The enormous number of diseased and wounded soldiers in the First World War made detailed organisation of the medical service at the front and behind the lines essential. The instructions by the Austro-Hungarian army for treating the wounded were contained in the service manual Reglement für den Sanitätsdienst des k.u.k. Heeres.
The Austro-Hungarian army had mobile field hospitals, trains and ships as well as fixed facilities at the front and behind the lines. There were also medical equipment depots and the infrastructure of medical organisations like the Teutonic Knights, Knights of Malta or Red Cross. They had their own medical orderlies, field hospitals, hospital ships and mobile material depots.
The medical staff had to be close to the front so as to be able to provide first aid to the wounded, who were bandaged and operated on if necessary at improvised sites just behind the lines. The main centres of the medical corps in the field were the bandaging rooms in the divisional ambulance stations. Operating theatres and bandaging stations were set up there for the immediate care of the wounded and preparation for transport to a field or military hospital. At the start of the war the Austro-Hungarian army had around 160 field hospitals for 200 patients each, 104 mobile reserve hospitals to treat 200 seriously wounded soldiers each, and 47 field hospitals to treat 500 lightly wounded soldiers each. In 1917 the mobile reserve hospitals and field clinics were transformed into field hospitals. Many complaints submitted to the army command talk of the inhumane and inadequate conditions in the hospitals.
The heavy workload that the medical orderlies had to deal with in the field hospitals is described in a report by Lieutenant Biedermann:
"We arrived at a country brickworks, which had been converted into a hospital – divisional ambulance station, regimental first aid station and battalion bandaging station in one. […] Medical orderlies, infantry stretcher bearers, doctors from four regiments, junior doctors, consultants, regimental doctors, staff doctors – everyone milling around, it was utter confusion. Second-semester one-year volunteers joined together the ends of torn veins in the temple, sewed up the most dangerous wounds, the senior staff doctor bandaged grazing wounds, the doctors didn’t even have aprons over their uniforms."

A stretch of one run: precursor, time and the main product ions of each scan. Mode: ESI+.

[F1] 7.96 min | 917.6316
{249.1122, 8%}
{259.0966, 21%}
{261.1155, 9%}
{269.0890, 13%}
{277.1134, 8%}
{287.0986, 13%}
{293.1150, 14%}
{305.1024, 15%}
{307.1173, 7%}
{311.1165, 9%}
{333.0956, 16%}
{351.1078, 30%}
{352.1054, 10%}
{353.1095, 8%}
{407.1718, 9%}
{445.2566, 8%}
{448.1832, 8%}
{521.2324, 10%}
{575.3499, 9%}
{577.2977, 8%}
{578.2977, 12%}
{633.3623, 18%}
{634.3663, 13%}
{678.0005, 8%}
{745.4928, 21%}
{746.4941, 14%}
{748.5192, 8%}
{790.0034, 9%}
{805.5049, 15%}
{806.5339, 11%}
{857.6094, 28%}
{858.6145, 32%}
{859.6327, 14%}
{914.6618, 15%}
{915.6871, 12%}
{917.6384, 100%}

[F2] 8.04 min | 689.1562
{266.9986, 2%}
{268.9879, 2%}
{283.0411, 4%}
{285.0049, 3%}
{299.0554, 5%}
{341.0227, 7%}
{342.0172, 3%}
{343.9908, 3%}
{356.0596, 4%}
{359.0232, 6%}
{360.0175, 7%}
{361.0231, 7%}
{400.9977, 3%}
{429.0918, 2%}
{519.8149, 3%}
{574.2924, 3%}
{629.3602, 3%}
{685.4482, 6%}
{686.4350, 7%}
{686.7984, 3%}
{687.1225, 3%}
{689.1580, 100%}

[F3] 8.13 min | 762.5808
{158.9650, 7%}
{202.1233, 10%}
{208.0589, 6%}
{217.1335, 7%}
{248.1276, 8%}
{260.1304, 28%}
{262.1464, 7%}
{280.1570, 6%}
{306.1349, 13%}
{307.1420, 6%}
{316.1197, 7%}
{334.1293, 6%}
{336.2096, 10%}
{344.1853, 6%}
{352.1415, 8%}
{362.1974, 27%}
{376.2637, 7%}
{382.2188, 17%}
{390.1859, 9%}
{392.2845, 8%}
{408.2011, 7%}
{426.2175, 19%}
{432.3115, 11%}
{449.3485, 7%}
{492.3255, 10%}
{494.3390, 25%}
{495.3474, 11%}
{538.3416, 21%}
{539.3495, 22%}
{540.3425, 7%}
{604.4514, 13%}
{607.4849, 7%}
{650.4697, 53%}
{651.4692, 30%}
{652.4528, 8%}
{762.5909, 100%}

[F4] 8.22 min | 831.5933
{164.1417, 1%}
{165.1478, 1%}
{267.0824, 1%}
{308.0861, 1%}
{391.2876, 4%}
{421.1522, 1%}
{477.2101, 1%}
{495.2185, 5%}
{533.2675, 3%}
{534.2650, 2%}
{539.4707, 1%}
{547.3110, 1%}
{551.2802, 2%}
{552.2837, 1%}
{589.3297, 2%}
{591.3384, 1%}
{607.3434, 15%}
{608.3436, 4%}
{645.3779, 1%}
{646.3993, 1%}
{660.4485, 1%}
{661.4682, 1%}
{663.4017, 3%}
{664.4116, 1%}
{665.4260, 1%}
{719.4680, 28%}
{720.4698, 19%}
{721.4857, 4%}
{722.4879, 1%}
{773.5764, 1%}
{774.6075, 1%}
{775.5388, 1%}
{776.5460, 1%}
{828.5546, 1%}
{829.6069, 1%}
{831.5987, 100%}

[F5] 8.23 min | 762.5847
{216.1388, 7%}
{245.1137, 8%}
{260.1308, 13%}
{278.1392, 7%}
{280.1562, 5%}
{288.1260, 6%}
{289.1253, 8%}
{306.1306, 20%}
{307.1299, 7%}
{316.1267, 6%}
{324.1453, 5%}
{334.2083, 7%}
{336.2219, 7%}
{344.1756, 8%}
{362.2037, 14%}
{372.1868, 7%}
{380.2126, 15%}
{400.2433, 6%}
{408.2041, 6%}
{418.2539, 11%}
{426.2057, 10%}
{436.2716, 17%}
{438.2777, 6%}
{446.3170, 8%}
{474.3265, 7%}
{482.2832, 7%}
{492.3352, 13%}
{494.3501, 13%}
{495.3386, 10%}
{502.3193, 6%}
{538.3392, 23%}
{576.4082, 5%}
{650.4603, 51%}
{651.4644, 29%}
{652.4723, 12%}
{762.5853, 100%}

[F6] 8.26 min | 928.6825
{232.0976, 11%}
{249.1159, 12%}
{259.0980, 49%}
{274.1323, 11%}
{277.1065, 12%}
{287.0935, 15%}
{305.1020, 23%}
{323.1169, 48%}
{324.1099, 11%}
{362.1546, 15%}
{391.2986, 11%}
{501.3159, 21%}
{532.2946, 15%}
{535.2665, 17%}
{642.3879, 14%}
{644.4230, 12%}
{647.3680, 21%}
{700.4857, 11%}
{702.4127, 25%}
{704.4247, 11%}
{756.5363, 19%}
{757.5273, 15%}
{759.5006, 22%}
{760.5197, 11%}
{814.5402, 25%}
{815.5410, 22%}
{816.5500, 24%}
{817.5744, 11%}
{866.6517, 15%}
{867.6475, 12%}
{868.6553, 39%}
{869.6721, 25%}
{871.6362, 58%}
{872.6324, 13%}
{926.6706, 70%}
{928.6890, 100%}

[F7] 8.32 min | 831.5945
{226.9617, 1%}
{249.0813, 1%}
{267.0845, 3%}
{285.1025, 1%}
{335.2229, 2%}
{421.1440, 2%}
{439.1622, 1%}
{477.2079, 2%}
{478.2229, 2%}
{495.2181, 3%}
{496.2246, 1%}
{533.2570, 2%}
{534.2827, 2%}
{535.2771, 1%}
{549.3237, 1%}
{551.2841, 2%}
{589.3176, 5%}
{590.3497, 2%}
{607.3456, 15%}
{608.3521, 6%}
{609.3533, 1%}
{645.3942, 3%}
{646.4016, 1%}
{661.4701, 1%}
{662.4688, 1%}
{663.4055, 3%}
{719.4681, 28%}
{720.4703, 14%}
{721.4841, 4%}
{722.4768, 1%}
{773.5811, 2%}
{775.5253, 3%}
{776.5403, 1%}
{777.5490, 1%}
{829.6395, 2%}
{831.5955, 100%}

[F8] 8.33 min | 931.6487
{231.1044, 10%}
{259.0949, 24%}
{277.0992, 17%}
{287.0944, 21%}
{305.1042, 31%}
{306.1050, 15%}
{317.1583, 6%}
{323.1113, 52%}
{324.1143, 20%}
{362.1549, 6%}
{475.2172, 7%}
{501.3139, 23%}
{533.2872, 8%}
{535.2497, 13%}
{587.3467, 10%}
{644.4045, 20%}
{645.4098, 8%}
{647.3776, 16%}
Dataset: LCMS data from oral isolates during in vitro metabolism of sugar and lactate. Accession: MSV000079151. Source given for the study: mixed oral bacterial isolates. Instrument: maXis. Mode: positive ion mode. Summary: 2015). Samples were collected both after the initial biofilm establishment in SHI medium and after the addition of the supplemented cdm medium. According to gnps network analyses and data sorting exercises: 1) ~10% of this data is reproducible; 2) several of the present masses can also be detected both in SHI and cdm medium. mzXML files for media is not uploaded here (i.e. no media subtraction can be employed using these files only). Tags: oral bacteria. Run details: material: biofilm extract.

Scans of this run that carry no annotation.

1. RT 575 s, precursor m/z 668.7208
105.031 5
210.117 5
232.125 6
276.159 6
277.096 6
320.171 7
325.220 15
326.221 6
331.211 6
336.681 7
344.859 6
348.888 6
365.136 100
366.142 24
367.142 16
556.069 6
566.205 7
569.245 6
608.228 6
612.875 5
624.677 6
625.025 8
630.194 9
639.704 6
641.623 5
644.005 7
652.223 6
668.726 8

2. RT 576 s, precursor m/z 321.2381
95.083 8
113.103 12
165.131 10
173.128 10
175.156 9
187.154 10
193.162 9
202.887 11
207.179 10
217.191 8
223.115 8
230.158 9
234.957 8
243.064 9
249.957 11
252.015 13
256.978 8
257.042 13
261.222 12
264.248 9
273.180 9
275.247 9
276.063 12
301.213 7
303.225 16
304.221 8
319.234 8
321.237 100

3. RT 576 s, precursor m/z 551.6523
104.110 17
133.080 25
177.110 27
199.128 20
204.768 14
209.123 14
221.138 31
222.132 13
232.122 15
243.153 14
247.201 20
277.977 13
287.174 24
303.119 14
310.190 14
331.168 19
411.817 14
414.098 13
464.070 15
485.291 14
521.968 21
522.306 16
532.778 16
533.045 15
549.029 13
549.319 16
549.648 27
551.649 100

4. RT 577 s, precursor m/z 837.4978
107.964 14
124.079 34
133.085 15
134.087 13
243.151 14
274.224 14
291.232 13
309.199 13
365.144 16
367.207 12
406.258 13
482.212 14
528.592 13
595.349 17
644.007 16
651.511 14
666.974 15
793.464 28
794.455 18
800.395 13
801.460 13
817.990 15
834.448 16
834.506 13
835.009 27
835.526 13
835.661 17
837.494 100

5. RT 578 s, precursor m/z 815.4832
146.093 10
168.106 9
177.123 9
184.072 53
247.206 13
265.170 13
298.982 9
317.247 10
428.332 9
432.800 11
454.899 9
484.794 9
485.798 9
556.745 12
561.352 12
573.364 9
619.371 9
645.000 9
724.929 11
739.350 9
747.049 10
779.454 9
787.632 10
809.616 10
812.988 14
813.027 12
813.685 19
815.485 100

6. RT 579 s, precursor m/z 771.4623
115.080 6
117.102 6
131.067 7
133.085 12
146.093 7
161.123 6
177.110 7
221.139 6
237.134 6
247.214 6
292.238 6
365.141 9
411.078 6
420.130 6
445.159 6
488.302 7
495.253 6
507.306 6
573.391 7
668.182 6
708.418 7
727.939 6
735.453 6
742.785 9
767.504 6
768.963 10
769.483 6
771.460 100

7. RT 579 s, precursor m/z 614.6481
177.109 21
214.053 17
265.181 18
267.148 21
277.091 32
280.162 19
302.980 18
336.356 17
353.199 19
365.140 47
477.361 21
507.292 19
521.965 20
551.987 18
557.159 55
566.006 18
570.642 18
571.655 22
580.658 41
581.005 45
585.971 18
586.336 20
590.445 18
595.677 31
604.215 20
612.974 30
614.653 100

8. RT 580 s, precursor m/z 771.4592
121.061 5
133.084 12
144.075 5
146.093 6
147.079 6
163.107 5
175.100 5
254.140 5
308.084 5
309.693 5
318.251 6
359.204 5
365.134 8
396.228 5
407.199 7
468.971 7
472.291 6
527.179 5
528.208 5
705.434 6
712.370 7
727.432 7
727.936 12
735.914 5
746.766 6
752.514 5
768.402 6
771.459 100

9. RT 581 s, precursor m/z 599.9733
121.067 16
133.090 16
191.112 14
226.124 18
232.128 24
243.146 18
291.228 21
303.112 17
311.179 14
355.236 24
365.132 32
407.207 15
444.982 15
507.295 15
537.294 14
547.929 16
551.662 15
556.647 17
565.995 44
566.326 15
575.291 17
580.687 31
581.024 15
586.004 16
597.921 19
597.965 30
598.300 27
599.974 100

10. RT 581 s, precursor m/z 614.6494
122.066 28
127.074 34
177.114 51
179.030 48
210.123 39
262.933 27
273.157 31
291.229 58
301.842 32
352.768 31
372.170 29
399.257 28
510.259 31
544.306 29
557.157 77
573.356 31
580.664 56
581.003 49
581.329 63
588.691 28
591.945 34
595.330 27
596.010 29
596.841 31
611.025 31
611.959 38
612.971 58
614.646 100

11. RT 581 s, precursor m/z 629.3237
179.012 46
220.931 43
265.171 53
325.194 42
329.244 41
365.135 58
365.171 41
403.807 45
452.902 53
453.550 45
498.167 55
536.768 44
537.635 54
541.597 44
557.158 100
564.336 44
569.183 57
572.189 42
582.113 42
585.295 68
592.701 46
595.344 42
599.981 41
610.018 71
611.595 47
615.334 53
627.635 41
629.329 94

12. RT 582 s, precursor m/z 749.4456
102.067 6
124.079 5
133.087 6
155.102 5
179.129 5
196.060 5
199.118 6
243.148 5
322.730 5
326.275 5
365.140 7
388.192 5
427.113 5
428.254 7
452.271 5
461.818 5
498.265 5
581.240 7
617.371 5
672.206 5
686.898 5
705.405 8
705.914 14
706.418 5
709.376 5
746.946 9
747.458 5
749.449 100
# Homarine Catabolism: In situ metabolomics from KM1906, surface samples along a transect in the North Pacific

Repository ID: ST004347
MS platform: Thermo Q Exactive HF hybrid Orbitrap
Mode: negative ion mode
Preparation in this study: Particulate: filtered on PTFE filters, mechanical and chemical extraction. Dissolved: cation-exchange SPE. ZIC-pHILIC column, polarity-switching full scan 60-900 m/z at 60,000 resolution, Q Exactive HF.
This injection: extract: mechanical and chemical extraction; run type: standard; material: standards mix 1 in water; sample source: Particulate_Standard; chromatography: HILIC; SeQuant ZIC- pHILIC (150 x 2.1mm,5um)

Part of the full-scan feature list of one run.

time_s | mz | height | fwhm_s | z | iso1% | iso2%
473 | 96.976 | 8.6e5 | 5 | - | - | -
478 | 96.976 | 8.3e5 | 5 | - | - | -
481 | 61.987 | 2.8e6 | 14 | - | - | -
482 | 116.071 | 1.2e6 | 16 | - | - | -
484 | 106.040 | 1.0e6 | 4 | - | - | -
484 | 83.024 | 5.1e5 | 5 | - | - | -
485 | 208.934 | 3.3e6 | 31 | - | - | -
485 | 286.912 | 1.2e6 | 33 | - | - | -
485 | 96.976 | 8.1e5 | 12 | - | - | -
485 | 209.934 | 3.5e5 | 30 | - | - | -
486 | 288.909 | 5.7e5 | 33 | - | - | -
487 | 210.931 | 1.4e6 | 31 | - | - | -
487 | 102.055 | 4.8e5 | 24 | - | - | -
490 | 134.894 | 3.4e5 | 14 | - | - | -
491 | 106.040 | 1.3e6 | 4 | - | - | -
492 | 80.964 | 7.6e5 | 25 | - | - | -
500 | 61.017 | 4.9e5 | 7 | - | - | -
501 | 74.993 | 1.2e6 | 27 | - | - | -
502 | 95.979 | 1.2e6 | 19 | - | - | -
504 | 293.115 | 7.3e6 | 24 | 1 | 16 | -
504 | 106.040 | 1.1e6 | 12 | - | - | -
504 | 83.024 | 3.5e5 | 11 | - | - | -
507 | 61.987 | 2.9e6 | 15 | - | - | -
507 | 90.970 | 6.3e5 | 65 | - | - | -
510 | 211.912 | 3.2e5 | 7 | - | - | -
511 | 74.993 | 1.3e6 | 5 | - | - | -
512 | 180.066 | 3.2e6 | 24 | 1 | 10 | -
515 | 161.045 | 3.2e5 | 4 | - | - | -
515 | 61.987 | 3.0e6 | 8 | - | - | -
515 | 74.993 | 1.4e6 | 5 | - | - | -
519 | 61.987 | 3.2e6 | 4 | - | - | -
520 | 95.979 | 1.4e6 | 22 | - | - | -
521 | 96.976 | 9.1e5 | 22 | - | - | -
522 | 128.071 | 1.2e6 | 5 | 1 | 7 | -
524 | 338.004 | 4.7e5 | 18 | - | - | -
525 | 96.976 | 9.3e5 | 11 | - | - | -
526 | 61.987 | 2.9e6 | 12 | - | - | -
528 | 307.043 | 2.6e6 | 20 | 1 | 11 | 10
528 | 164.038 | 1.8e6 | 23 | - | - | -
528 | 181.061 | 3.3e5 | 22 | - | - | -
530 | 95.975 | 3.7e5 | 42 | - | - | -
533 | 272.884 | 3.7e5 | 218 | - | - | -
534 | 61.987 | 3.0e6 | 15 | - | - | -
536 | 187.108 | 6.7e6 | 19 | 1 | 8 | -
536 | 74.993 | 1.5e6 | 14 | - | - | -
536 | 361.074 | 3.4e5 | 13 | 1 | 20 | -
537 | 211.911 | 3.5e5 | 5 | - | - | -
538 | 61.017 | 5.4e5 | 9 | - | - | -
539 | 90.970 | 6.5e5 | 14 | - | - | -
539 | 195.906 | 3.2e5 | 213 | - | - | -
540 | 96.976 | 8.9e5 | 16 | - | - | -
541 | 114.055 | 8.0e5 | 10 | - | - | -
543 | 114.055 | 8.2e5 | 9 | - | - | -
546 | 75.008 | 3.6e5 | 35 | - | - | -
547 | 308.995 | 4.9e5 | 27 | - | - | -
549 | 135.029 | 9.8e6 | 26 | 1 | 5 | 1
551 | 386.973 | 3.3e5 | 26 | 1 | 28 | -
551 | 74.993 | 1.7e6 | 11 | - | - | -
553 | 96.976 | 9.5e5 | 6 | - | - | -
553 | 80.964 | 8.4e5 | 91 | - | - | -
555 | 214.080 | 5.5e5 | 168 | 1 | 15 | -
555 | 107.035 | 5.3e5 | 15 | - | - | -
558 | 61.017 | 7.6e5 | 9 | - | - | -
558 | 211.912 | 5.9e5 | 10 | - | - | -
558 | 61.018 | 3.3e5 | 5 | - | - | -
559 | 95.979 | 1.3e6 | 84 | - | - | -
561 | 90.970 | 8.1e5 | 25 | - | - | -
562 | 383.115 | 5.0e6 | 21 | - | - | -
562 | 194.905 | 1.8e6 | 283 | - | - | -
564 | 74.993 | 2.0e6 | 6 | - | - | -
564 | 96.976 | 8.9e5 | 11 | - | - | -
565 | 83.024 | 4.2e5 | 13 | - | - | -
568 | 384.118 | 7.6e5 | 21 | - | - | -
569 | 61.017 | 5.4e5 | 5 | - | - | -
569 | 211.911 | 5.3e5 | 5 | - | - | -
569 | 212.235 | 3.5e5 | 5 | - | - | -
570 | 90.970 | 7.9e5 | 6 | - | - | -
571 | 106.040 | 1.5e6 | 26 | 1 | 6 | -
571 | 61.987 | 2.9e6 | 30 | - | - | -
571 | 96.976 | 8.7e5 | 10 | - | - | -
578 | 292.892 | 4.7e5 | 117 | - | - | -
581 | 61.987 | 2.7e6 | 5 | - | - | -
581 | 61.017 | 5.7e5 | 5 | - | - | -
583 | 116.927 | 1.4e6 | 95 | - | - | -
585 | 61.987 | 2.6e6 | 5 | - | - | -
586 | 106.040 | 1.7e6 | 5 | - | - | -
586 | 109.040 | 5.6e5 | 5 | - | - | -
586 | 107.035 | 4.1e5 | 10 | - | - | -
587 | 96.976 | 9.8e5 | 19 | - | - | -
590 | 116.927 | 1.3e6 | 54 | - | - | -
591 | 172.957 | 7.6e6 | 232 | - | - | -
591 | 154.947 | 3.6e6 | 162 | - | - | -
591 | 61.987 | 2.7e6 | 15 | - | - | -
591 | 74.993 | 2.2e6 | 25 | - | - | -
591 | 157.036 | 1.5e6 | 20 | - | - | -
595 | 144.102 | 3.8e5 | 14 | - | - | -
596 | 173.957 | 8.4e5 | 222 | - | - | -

As the capacity of the field hospitals was limited, the wounded had to be transported as quickly as possible to hospitals away from the front in hospital trains or ships. Because of the lack of transport, this was very difficult, forcing the medical personnel to improvise. Only the seriously wounded could be transported away from the front. Soldiers with minor injuries were treated in clinics behind the lines and sent back to the front as soon as they had recovered. Many soldiers who were medically unfit to serve at the front could not recover, however, because they had to rejoin their units after 24 hours rest in an ambulance station.
Translation: Nick Somers
Biwald, Brigitte: Von Helden und Krüppeln. Das österreichisch-ungarische Militärsanitätswesen im Ersten Weltkrieg. Teil 1, Wien 2002
Breitner, Burghard: Ärzte und ihre Helfer im Weltkriege 1914-1918 (Helden im weissen Kittel). Apotheker im Weltkriege, Wien 1936
"We arrived at a country brickworks …": Bericht des Oberleutnants Biedermann, KA, Nachlass Biedermann B/608, 122; quoted from: Biwald, Brigitte: Von Helden und Krüppeln. Das österreichisch-ungarische Militärsanitätswesen im Ersten Weltkrieg. Teil 1, Wien 2002, 58 (Translation)
"The doctors didn’t even have aprons over their uniforms": Bericht des Oberleutnants Biedermann, KA, Nachlass Biedermann B/608, 122; quoted from: Biwald, Brigitte: Von Helden und Krüppeln. Das österreichisch-ungarische Militärsanitätswesen im Ersten Weltkrieg. Teil 1, Wien 2002, 58 (Translation)